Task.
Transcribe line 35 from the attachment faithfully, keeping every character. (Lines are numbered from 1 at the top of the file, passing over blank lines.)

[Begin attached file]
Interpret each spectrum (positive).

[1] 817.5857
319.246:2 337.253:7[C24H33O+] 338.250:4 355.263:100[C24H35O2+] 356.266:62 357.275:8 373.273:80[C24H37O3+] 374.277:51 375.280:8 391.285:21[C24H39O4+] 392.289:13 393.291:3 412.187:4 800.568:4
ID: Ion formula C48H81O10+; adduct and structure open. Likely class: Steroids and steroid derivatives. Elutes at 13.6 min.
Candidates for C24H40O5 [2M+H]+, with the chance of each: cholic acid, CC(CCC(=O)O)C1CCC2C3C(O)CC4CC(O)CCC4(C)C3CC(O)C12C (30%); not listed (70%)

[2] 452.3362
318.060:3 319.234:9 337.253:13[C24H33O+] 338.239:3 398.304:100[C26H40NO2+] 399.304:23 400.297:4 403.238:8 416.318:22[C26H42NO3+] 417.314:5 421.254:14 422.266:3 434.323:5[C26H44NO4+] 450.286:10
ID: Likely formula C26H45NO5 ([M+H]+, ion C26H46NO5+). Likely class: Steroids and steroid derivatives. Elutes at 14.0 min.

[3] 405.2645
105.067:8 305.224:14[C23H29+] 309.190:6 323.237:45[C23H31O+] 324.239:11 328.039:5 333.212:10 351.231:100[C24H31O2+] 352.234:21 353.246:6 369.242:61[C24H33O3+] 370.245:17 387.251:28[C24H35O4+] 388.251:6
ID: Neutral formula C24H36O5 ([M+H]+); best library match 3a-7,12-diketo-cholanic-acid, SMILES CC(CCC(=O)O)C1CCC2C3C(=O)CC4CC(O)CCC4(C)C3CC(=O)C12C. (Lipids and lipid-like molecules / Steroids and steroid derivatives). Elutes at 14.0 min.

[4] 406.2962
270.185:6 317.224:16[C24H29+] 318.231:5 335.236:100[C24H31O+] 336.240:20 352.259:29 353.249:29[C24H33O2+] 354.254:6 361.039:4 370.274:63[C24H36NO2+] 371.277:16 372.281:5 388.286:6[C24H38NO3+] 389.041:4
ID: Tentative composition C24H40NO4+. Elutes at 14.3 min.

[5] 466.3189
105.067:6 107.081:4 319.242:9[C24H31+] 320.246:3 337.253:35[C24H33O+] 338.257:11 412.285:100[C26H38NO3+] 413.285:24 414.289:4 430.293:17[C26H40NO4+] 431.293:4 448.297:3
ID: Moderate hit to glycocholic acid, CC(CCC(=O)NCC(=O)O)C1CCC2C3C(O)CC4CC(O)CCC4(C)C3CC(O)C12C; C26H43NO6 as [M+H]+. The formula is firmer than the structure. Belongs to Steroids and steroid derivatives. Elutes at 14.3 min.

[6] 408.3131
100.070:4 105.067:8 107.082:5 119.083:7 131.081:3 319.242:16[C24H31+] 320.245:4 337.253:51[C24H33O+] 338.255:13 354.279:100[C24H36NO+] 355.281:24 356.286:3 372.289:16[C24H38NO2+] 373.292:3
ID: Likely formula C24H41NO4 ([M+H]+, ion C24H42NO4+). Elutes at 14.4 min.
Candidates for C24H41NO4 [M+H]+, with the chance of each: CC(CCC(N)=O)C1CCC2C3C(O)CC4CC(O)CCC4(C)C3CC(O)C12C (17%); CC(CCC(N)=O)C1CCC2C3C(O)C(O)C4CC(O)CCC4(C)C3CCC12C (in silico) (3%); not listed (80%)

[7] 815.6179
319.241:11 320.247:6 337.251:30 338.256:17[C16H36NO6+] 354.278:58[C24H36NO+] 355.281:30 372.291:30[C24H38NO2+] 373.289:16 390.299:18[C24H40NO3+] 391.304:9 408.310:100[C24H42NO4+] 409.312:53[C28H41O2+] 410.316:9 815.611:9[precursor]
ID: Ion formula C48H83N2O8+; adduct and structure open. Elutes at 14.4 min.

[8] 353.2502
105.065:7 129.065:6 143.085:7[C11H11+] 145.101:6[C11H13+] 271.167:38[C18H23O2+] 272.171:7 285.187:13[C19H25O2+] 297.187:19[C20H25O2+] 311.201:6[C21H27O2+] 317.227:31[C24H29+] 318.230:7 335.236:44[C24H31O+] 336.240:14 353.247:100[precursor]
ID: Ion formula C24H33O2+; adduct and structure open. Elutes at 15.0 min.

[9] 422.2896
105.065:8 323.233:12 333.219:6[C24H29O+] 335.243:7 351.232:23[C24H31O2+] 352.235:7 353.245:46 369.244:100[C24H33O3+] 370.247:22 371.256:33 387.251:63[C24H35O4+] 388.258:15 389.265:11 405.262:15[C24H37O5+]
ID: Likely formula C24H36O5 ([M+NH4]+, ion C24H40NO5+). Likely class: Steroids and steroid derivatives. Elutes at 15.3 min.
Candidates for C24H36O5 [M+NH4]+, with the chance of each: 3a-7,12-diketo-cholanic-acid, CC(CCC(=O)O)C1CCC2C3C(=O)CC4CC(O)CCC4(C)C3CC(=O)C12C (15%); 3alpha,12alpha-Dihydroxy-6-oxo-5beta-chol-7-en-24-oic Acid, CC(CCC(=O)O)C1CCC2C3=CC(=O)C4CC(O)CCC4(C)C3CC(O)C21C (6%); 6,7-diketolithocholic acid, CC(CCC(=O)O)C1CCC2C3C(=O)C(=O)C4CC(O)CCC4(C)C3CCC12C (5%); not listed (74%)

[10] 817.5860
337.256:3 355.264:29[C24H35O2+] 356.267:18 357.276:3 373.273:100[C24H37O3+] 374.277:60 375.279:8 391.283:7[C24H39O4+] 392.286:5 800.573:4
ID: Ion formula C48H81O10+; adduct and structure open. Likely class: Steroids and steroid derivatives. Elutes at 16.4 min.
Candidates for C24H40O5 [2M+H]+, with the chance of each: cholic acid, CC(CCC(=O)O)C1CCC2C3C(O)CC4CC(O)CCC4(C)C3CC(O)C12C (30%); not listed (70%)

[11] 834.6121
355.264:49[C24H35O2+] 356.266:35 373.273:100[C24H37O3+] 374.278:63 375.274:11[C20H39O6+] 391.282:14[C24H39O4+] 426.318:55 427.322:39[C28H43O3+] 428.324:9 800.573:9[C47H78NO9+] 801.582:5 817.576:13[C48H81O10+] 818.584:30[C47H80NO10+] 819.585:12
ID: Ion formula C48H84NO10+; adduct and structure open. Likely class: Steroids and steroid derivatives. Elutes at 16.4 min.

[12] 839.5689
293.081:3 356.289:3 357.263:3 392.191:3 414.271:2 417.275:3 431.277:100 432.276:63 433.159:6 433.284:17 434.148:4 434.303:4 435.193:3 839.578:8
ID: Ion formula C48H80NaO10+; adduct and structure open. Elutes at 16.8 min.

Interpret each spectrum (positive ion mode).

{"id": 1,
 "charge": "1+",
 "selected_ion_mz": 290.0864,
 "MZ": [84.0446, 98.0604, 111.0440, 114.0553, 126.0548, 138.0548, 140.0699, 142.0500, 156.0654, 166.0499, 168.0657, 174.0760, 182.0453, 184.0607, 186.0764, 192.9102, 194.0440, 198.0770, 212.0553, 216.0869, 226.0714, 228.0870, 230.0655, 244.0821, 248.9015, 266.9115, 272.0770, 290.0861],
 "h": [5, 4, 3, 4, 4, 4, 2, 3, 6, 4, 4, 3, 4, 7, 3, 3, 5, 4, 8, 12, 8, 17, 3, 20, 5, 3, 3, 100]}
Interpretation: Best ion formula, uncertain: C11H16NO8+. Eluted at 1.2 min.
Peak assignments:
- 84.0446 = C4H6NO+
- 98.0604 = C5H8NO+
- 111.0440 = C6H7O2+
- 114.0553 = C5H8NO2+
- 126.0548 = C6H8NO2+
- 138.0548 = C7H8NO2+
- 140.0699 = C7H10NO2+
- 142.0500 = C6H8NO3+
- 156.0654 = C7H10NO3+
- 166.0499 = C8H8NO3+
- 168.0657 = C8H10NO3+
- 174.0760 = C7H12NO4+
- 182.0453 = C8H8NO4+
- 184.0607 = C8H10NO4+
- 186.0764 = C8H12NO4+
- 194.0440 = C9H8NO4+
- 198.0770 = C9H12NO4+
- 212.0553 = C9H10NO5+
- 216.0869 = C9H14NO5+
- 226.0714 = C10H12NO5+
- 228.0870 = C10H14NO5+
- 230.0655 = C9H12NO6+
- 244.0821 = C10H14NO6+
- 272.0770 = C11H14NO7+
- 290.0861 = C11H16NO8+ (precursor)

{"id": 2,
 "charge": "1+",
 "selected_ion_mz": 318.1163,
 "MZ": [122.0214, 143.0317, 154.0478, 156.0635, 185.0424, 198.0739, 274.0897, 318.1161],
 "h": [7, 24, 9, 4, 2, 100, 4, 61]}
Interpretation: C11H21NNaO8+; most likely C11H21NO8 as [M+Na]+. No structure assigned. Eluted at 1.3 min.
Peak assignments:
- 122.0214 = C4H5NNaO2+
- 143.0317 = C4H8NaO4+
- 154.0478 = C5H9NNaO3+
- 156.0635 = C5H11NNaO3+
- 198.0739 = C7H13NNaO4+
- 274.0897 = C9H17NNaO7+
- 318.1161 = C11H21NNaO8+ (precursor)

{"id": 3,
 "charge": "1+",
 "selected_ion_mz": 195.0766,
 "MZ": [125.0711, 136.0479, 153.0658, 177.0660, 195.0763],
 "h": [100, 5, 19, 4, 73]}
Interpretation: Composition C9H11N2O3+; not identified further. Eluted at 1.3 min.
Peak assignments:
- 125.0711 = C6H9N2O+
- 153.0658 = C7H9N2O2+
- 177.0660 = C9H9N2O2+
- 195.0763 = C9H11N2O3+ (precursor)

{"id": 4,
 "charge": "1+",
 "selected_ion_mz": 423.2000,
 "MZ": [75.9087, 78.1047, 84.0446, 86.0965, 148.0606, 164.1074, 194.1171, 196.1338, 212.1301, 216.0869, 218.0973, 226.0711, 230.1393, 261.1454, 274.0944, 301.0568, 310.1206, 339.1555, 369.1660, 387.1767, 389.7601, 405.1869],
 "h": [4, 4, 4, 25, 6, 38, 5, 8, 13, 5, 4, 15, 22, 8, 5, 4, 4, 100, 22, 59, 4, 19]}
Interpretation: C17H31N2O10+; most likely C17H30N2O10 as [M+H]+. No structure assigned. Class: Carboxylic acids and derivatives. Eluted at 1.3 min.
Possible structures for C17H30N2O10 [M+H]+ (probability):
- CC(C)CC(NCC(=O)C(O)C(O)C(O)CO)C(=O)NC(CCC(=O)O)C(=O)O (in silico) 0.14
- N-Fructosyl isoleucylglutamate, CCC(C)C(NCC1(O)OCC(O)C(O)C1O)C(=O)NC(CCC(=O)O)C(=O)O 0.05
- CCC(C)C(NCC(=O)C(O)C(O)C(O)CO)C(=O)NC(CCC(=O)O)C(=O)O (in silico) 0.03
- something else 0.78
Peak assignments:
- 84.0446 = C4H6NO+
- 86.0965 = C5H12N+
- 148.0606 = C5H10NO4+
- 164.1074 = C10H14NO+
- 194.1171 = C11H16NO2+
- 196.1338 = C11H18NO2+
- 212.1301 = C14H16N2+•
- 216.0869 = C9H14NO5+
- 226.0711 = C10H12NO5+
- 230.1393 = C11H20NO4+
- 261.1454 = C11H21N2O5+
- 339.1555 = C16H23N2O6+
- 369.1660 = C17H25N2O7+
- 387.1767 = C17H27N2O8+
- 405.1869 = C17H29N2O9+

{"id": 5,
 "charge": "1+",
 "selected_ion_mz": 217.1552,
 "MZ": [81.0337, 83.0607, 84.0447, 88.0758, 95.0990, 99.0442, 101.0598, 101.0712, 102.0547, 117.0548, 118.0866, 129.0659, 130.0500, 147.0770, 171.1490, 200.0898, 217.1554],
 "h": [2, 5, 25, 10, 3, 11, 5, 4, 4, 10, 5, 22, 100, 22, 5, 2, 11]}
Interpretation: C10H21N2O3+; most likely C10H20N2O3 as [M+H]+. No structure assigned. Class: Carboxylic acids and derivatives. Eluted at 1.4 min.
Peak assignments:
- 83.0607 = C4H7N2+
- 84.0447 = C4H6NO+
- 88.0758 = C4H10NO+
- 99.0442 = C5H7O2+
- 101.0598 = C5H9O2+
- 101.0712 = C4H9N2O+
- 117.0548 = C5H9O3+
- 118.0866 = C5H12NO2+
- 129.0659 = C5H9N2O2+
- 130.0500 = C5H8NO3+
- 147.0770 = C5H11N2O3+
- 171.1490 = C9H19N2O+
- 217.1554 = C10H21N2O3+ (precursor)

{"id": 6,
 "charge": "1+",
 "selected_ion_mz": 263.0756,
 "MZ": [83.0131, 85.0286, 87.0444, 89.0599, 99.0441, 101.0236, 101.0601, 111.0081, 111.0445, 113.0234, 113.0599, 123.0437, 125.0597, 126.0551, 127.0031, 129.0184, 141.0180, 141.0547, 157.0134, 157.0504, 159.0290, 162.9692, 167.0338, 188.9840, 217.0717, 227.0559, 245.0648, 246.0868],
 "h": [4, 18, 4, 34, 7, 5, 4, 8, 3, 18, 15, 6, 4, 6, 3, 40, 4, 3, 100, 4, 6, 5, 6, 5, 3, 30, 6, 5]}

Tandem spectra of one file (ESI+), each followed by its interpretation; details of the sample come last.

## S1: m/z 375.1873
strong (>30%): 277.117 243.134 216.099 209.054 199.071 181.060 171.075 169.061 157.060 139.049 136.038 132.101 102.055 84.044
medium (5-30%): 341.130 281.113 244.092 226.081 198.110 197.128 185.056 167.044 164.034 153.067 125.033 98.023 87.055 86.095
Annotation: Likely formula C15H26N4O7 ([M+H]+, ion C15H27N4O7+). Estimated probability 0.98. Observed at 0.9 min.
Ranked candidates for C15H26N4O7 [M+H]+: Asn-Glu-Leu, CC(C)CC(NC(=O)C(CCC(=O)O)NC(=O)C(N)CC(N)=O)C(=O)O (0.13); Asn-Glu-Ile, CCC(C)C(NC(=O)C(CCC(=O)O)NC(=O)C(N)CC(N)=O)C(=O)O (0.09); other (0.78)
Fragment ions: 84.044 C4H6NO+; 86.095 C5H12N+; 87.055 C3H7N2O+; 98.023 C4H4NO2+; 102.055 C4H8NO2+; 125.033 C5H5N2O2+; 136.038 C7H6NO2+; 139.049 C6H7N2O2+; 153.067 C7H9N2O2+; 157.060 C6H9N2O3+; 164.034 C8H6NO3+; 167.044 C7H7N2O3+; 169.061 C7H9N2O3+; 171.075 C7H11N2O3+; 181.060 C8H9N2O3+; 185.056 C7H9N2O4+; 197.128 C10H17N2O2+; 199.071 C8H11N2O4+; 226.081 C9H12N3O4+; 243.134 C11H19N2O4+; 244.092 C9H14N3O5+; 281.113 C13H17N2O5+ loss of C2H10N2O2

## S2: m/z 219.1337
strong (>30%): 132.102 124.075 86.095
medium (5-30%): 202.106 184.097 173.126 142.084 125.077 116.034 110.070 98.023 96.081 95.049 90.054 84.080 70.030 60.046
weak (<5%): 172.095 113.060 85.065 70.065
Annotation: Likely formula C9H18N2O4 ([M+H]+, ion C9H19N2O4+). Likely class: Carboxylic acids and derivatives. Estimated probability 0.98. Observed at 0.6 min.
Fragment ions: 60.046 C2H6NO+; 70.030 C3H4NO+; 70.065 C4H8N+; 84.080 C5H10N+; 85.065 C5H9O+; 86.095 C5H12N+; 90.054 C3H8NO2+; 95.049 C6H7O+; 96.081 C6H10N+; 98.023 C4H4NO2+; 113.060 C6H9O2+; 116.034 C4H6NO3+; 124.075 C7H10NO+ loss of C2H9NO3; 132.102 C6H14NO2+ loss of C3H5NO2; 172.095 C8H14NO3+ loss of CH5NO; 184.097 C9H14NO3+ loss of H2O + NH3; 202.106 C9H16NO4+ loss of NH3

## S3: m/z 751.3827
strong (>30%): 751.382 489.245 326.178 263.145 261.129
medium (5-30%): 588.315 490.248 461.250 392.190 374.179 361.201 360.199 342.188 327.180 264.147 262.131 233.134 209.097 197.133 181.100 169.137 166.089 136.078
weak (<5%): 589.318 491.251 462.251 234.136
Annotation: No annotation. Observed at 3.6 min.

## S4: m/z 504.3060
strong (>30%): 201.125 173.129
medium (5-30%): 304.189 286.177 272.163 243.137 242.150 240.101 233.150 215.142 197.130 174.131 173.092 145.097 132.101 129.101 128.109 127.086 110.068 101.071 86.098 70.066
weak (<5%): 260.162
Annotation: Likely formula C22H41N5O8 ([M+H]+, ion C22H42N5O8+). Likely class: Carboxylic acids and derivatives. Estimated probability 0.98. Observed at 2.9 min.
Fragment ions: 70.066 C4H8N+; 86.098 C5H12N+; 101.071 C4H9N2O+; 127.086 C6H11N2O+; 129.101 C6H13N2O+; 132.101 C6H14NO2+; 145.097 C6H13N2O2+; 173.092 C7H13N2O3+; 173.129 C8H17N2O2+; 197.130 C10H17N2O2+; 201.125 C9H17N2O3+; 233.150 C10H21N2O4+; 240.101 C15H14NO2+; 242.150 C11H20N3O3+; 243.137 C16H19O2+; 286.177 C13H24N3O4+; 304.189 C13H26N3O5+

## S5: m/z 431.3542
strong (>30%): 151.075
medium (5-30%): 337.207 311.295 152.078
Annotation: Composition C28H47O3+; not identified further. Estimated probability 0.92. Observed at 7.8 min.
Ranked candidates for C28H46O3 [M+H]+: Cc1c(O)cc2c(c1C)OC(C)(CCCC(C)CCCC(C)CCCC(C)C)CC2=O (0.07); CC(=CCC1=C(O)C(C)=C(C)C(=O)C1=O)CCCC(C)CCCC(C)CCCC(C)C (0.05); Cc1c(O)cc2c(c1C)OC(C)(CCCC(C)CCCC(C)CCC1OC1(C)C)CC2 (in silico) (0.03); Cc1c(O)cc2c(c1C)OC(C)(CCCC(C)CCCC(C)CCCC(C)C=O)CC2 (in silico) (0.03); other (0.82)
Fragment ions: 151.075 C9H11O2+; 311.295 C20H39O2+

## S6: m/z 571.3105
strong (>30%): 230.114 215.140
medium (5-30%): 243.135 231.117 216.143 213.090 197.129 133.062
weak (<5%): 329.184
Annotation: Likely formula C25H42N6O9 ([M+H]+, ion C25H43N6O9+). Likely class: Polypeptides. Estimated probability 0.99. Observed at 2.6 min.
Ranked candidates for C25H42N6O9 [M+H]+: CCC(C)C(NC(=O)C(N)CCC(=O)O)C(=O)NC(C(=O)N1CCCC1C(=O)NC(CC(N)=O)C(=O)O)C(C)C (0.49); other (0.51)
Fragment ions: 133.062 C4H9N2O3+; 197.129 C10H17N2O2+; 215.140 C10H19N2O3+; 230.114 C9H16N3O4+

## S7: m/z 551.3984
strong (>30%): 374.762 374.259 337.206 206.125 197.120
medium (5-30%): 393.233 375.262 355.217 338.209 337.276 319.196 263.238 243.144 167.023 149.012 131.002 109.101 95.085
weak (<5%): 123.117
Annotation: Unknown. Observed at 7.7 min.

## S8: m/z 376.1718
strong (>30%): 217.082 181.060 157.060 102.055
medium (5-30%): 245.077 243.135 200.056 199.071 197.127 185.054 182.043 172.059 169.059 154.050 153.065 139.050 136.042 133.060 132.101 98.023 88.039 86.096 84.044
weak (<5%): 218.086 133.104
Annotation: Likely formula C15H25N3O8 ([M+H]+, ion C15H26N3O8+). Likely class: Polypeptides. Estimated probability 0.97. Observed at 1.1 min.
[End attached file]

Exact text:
Candidates for C24H40O5 [2M+H]+, with the chance of each: cholic acid, CC(CCC(=O)O)C1CCC2C3C(O)CC4CC(O)CCC4(C)C3CC(O)C12C (30%); not listed (70%)